Be Wary, Be Wary, the 10th of February: "A" for Anonymous Wants to Kick Scientology's "S"

It's kind of satisfying to watch someone turn the tables on Scientology, using the same brand of furtive cloak-and-dagger absurdity to publicly shame an adversary that the church has used for decades.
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Let me start off by paraphrasing a popular disclaimer: I'm not
"Anonymous," nor am I affiliated with the mysterious internet group in
any way.

That said, as a fan of The X Files I love a good conspiracy
theory, which means that the recent antics of the shadowy entity known
only as "Anonymous" have admittedly piqued my interest. In deference
to those who just stepped out of a bathysphere, Anonymous is the name
that's been adopted by a self-proclaimed collective of hackers and
supposedly pissed-off average folks for the purpose of meting out
justice via the internet -- and it's now declared war on Scientology.
Two weeks ago, the group launched the first salvo in what it says will
be an extended campaign to bring down the controversial "church"; it
released an eerie video message attacking Scientology's tactics and
promising retaliation for what it claims is a history of lies and
generally sinister behavior on the part of the organization. To its
credit I guess, Anonymous didn't keep anyone waiting: It launched a
series of coordinated denial of service attacks on the official
Scientology website almost immediately, effectively shutting it down.
This was supposedly followed by prank phone calls and "black fax"
transmissions to Scientology offices across the country.

At least two more videos have been released by Anonymous since its
initial declaration of hostilities, one promising a global protest at
Scientology centers on February 10th.

Needless to say, the normally confident Scientology big shots, who've
raised damage control through vindictive litigation to an art form,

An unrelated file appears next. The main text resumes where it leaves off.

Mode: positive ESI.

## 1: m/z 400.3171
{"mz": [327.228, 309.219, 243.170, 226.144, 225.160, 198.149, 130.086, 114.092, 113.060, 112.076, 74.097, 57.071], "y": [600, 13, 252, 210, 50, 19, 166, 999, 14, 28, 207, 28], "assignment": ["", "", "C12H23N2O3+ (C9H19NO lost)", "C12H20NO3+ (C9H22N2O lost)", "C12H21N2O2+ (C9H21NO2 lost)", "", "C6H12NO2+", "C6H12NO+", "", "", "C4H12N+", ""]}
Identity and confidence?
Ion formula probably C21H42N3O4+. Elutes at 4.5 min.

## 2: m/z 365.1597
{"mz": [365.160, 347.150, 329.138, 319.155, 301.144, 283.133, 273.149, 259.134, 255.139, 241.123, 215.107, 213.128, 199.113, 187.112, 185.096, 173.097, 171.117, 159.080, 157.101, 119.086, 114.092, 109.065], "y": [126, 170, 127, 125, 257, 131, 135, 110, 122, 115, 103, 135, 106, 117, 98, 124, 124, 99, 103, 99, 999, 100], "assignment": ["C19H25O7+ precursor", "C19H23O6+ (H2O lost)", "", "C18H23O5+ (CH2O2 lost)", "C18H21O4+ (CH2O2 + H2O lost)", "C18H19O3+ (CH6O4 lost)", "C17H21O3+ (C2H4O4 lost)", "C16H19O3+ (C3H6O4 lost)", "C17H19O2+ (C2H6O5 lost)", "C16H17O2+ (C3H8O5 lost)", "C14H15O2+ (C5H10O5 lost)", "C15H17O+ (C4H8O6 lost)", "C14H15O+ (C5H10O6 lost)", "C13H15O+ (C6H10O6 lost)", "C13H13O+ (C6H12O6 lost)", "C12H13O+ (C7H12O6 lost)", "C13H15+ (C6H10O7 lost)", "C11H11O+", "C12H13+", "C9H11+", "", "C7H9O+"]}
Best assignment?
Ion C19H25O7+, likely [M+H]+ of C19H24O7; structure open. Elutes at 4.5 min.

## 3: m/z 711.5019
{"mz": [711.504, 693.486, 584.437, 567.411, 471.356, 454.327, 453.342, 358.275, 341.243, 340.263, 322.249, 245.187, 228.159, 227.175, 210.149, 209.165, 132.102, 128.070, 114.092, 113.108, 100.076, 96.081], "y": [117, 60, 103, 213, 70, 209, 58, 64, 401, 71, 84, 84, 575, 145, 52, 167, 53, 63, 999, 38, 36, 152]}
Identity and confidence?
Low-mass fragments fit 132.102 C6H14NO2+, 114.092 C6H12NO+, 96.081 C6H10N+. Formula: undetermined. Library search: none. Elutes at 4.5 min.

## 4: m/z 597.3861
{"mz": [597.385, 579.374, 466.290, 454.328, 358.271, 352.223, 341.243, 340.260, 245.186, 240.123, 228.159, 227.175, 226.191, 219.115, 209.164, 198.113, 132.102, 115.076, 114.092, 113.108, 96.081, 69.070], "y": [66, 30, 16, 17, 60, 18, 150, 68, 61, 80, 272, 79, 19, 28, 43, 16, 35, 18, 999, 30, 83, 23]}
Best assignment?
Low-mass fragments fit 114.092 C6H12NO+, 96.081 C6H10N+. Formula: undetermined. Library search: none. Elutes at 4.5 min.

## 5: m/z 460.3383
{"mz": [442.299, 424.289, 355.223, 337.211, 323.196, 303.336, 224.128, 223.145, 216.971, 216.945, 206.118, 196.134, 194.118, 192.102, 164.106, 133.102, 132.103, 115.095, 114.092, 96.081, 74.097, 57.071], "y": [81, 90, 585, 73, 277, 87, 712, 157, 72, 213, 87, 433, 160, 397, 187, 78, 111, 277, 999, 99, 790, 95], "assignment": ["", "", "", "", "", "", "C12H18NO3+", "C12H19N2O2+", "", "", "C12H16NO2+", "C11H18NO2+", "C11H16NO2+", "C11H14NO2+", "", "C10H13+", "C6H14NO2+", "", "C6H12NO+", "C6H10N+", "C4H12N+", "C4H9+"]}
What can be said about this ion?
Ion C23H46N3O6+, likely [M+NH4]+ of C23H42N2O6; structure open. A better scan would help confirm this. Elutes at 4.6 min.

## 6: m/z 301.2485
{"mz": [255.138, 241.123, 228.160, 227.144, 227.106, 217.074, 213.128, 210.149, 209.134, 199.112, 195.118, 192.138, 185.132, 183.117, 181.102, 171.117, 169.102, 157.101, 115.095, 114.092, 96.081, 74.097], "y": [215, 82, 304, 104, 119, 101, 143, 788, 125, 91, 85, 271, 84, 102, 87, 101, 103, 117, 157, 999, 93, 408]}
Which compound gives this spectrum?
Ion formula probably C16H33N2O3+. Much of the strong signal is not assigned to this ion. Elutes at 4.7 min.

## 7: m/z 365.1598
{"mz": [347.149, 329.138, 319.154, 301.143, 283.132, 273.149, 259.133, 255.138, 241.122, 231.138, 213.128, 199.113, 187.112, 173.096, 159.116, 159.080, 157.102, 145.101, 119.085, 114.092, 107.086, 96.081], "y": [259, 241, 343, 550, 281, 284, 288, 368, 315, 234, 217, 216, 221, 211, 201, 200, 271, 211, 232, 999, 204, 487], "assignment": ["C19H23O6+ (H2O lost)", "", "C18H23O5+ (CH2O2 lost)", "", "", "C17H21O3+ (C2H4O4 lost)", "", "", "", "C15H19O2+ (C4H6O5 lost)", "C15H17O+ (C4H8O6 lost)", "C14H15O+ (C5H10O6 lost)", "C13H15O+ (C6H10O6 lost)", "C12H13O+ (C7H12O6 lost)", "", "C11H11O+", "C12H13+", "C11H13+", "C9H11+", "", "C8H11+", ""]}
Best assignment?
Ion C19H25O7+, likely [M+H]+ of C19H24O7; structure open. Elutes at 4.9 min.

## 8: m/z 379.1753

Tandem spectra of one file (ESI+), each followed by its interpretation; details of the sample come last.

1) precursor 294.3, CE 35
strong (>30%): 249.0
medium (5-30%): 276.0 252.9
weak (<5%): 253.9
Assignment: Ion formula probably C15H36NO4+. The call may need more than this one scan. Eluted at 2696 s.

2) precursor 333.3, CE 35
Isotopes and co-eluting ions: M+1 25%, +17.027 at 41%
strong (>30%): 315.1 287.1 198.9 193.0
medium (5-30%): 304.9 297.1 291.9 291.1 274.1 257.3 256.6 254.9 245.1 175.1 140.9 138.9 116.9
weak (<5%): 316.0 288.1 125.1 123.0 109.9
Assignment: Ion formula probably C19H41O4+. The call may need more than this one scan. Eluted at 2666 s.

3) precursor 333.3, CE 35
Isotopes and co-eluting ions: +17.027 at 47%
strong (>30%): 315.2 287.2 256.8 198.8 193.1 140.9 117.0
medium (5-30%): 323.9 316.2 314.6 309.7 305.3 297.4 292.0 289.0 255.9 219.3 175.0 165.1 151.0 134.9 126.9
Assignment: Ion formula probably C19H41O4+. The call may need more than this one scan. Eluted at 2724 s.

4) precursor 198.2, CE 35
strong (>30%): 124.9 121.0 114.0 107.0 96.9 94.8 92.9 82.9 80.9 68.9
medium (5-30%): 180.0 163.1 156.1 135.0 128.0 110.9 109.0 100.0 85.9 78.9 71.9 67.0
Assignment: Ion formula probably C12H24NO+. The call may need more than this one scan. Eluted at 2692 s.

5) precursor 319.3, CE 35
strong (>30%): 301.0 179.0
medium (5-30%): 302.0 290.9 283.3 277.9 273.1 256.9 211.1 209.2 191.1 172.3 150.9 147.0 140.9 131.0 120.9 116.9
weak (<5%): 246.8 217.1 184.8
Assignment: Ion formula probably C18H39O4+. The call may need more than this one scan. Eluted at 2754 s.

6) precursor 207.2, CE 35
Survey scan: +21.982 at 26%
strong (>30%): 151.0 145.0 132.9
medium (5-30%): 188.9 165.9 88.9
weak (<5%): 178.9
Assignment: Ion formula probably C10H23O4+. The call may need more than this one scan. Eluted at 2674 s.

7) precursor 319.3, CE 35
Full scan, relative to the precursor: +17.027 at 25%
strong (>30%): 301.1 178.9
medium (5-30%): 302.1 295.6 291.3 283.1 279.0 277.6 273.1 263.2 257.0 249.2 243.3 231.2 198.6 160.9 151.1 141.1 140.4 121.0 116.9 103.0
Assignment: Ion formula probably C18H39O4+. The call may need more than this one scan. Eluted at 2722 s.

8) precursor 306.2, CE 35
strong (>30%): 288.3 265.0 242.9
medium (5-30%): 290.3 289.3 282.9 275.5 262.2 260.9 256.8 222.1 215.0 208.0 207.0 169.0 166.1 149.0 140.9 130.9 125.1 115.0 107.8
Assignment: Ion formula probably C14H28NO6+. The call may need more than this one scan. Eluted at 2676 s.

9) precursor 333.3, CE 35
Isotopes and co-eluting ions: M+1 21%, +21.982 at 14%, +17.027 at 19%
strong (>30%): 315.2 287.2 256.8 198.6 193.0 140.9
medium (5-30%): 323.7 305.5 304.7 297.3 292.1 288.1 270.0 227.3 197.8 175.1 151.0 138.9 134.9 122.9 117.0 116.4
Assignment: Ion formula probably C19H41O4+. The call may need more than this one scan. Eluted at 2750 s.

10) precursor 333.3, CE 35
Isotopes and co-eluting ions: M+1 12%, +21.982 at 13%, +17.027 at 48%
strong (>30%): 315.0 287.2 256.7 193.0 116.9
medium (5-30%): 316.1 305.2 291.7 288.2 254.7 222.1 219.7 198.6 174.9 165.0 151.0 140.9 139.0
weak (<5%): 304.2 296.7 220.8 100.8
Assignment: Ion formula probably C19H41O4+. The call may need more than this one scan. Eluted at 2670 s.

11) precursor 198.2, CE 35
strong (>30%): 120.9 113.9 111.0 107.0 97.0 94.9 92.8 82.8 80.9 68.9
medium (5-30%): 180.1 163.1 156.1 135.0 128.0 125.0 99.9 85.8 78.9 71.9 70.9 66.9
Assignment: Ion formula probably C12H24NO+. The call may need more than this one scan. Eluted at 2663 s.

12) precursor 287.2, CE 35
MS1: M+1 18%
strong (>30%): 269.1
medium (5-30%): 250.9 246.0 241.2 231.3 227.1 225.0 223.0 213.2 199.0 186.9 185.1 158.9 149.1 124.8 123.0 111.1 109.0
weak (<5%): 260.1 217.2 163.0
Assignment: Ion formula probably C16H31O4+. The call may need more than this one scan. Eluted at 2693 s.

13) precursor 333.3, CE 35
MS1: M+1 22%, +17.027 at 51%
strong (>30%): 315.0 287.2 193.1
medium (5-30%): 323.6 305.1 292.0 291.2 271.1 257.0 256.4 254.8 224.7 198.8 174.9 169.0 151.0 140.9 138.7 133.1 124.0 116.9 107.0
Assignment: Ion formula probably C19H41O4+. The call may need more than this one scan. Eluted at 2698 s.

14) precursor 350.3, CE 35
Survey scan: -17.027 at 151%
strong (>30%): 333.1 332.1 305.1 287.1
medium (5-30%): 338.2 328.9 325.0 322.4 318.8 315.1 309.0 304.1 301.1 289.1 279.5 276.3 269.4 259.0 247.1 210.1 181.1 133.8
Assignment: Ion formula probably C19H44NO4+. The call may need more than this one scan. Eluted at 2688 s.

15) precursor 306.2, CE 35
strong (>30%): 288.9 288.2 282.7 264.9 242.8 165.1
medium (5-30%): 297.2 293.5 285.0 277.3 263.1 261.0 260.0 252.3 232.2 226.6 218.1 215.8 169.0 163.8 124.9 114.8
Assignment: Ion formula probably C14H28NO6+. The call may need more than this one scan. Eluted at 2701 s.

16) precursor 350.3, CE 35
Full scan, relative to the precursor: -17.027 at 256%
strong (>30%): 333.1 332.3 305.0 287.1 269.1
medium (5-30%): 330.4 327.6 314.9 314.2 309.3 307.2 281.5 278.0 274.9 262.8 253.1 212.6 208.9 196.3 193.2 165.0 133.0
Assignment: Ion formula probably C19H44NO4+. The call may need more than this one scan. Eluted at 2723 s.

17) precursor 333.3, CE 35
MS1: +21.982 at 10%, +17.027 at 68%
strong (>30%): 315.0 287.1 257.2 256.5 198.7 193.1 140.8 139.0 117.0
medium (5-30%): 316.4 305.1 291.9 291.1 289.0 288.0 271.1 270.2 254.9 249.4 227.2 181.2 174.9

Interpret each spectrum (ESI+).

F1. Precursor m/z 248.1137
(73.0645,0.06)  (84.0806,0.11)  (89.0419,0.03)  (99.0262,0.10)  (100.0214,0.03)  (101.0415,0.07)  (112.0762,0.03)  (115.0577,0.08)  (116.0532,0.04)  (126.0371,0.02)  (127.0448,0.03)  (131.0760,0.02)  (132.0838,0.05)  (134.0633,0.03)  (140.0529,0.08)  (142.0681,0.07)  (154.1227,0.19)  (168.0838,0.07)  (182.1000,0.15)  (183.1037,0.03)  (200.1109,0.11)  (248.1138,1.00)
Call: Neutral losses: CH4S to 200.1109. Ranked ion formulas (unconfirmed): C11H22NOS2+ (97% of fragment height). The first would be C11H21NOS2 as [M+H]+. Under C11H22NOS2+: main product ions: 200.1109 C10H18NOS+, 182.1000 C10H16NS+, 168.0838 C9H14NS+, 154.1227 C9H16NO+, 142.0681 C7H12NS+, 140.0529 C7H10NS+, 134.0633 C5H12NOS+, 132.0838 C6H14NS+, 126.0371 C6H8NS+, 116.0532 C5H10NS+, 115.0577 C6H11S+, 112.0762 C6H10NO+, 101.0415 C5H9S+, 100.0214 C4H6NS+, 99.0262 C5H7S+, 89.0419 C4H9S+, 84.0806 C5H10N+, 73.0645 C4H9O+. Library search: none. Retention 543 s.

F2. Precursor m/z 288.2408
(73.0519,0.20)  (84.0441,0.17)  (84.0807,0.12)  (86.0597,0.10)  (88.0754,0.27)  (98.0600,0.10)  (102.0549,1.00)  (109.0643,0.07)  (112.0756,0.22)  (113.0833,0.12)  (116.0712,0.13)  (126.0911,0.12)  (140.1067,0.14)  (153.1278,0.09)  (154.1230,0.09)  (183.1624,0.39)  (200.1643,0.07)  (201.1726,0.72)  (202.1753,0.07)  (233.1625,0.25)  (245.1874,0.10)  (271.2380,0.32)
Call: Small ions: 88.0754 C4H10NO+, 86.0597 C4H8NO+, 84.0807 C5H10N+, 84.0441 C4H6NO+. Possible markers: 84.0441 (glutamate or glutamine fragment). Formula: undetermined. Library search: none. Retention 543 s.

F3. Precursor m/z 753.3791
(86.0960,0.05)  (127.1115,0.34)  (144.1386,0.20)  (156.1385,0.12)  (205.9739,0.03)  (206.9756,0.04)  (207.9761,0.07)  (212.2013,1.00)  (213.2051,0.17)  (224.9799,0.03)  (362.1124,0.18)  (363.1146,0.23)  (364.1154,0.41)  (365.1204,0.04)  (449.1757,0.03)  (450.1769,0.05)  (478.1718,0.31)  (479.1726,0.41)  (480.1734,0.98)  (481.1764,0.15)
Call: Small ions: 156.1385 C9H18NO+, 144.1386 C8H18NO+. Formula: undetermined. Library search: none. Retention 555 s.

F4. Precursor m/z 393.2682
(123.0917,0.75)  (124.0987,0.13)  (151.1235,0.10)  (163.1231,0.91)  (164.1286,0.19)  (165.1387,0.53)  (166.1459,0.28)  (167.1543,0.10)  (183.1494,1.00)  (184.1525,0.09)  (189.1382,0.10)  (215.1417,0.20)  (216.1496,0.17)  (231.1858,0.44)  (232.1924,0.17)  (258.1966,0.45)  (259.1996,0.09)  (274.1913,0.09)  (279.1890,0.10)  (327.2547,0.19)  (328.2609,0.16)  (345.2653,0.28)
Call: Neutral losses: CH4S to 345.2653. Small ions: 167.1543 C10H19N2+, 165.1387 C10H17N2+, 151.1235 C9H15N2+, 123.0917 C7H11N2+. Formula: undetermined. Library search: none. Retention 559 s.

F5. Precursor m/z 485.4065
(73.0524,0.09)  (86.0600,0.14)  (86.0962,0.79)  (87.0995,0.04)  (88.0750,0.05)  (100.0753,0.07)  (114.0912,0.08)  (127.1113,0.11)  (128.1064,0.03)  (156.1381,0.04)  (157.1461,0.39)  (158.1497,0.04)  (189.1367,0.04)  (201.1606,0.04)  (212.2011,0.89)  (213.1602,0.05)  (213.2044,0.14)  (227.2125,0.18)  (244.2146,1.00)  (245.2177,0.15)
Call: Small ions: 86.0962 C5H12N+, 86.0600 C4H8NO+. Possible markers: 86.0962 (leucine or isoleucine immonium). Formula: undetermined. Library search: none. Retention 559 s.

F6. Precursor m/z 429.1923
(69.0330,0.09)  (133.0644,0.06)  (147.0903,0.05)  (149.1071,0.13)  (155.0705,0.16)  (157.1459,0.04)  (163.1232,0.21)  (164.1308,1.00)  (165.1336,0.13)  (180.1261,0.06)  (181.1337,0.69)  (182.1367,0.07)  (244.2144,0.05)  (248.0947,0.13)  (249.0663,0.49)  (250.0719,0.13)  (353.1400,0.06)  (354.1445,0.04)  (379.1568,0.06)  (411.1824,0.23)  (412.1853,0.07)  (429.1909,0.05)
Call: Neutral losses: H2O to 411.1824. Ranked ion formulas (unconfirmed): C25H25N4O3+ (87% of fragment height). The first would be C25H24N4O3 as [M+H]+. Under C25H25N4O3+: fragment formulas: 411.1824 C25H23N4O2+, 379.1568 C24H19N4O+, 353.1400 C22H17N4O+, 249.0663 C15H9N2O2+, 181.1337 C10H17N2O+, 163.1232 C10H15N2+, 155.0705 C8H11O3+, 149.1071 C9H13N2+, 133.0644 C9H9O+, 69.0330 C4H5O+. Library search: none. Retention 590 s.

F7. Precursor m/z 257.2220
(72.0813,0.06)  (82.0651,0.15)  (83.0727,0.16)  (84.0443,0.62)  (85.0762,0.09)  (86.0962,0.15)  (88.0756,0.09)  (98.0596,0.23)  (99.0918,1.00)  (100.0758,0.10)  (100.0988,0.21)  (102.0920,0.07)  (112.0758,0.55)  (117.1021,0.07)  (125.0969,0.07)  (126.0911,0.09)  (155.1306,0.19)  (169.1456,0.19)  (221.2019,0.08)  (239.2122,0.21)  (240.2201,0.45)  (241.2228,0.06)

suddenly find themselves in an amusing PR bind: If they dismiss
Anonymous as a bunch of pathetic computer geeks -- which they already
have, word for word -- they appear hopelessly arrogant; If they take
the group seriously, they give it power; if they just ignore it
altogether, they look stupid.

In other words, for all their supposed higher-brain functions,
compliments of L. Ron Hubbard's questionable teachings, they can't win
this one.

A group of internet savvy kid vigilantes has, to some extent, already
beaten them.

The question some are asking though is whether Anonymous has crossed
the line -- whether, in its battle to expose Scientology, it's
engaging in the same kind of underhanded tactics it accuses the church
of. The founder of one popular anti-Scientology website, Operation
Clambake, has already criticized the group's supposed skulduggery,
claiming that it'll only put Scientologists in a position to play the
religious persecution card.

Maybe, but honestly -- who cares?

Almost since its inception as an organization, Scientology has been
involved in one unscrupulous scheme or another -- at various points
guilty of fraud, exploitation of its adherents for financial gain, and
the illegal infiltration of government agencies. It's upheld the basic
edict of its paranoid narcissist founder and set out to destroy its
critics through intimidation, innuendo and impossibly dirty tricks. It
was once called the "most lucrative cult the country has ever seen" by
the Cult Awareness Network, a watchdog group which was eventually
taken over by associates of the Church of Scientology. The whole
thing, including the silly cosmology that serves as the basis for
Scientology's belief system -- the kind of nonsense only a hack sci-fi
writer could dream up -- would be laughable if it weren't so damn

Anonymous claims that it was the Church of Scientology's efforts to
suppress the recently leaked and utterly surreal video tribute to Tom
Cruise which led to its decision to take action. Admittedly, watching
Cruise -- looking not simply crazy but dangerously crazy --
spouting Hubbard's official-sounding acronymic lingo and making ex
cathedra declarations of "no mercy" for psychiatrists is as
mesmerizing as it is frightening. He almost seems like he's channeling
his Frank T.J. Mackey character from Magnolia, demanding that
we all "respect the crock."

The problem of course is that if you say any of this too loudly, the
church will have no compunction about removing the choke
collar from its legal pit bulls, which is what makes the mischievous
guerilla attacks of Anonymous tough not to enjoy a little -- provided
they never cross the line into the realm of genuine terrorism.

The bottom line: It's kind of satisfying to watch someone turn the
tables on Scientology, using the same brand of furtive
cloak-and-dagger absurdity to publicly shame an adversary that the
church has used for decades.

If the Scientology people knew who to file a lawsuit against, you can
bet it would've already happened.

That's why it's so much fun that they're left chasing shadows.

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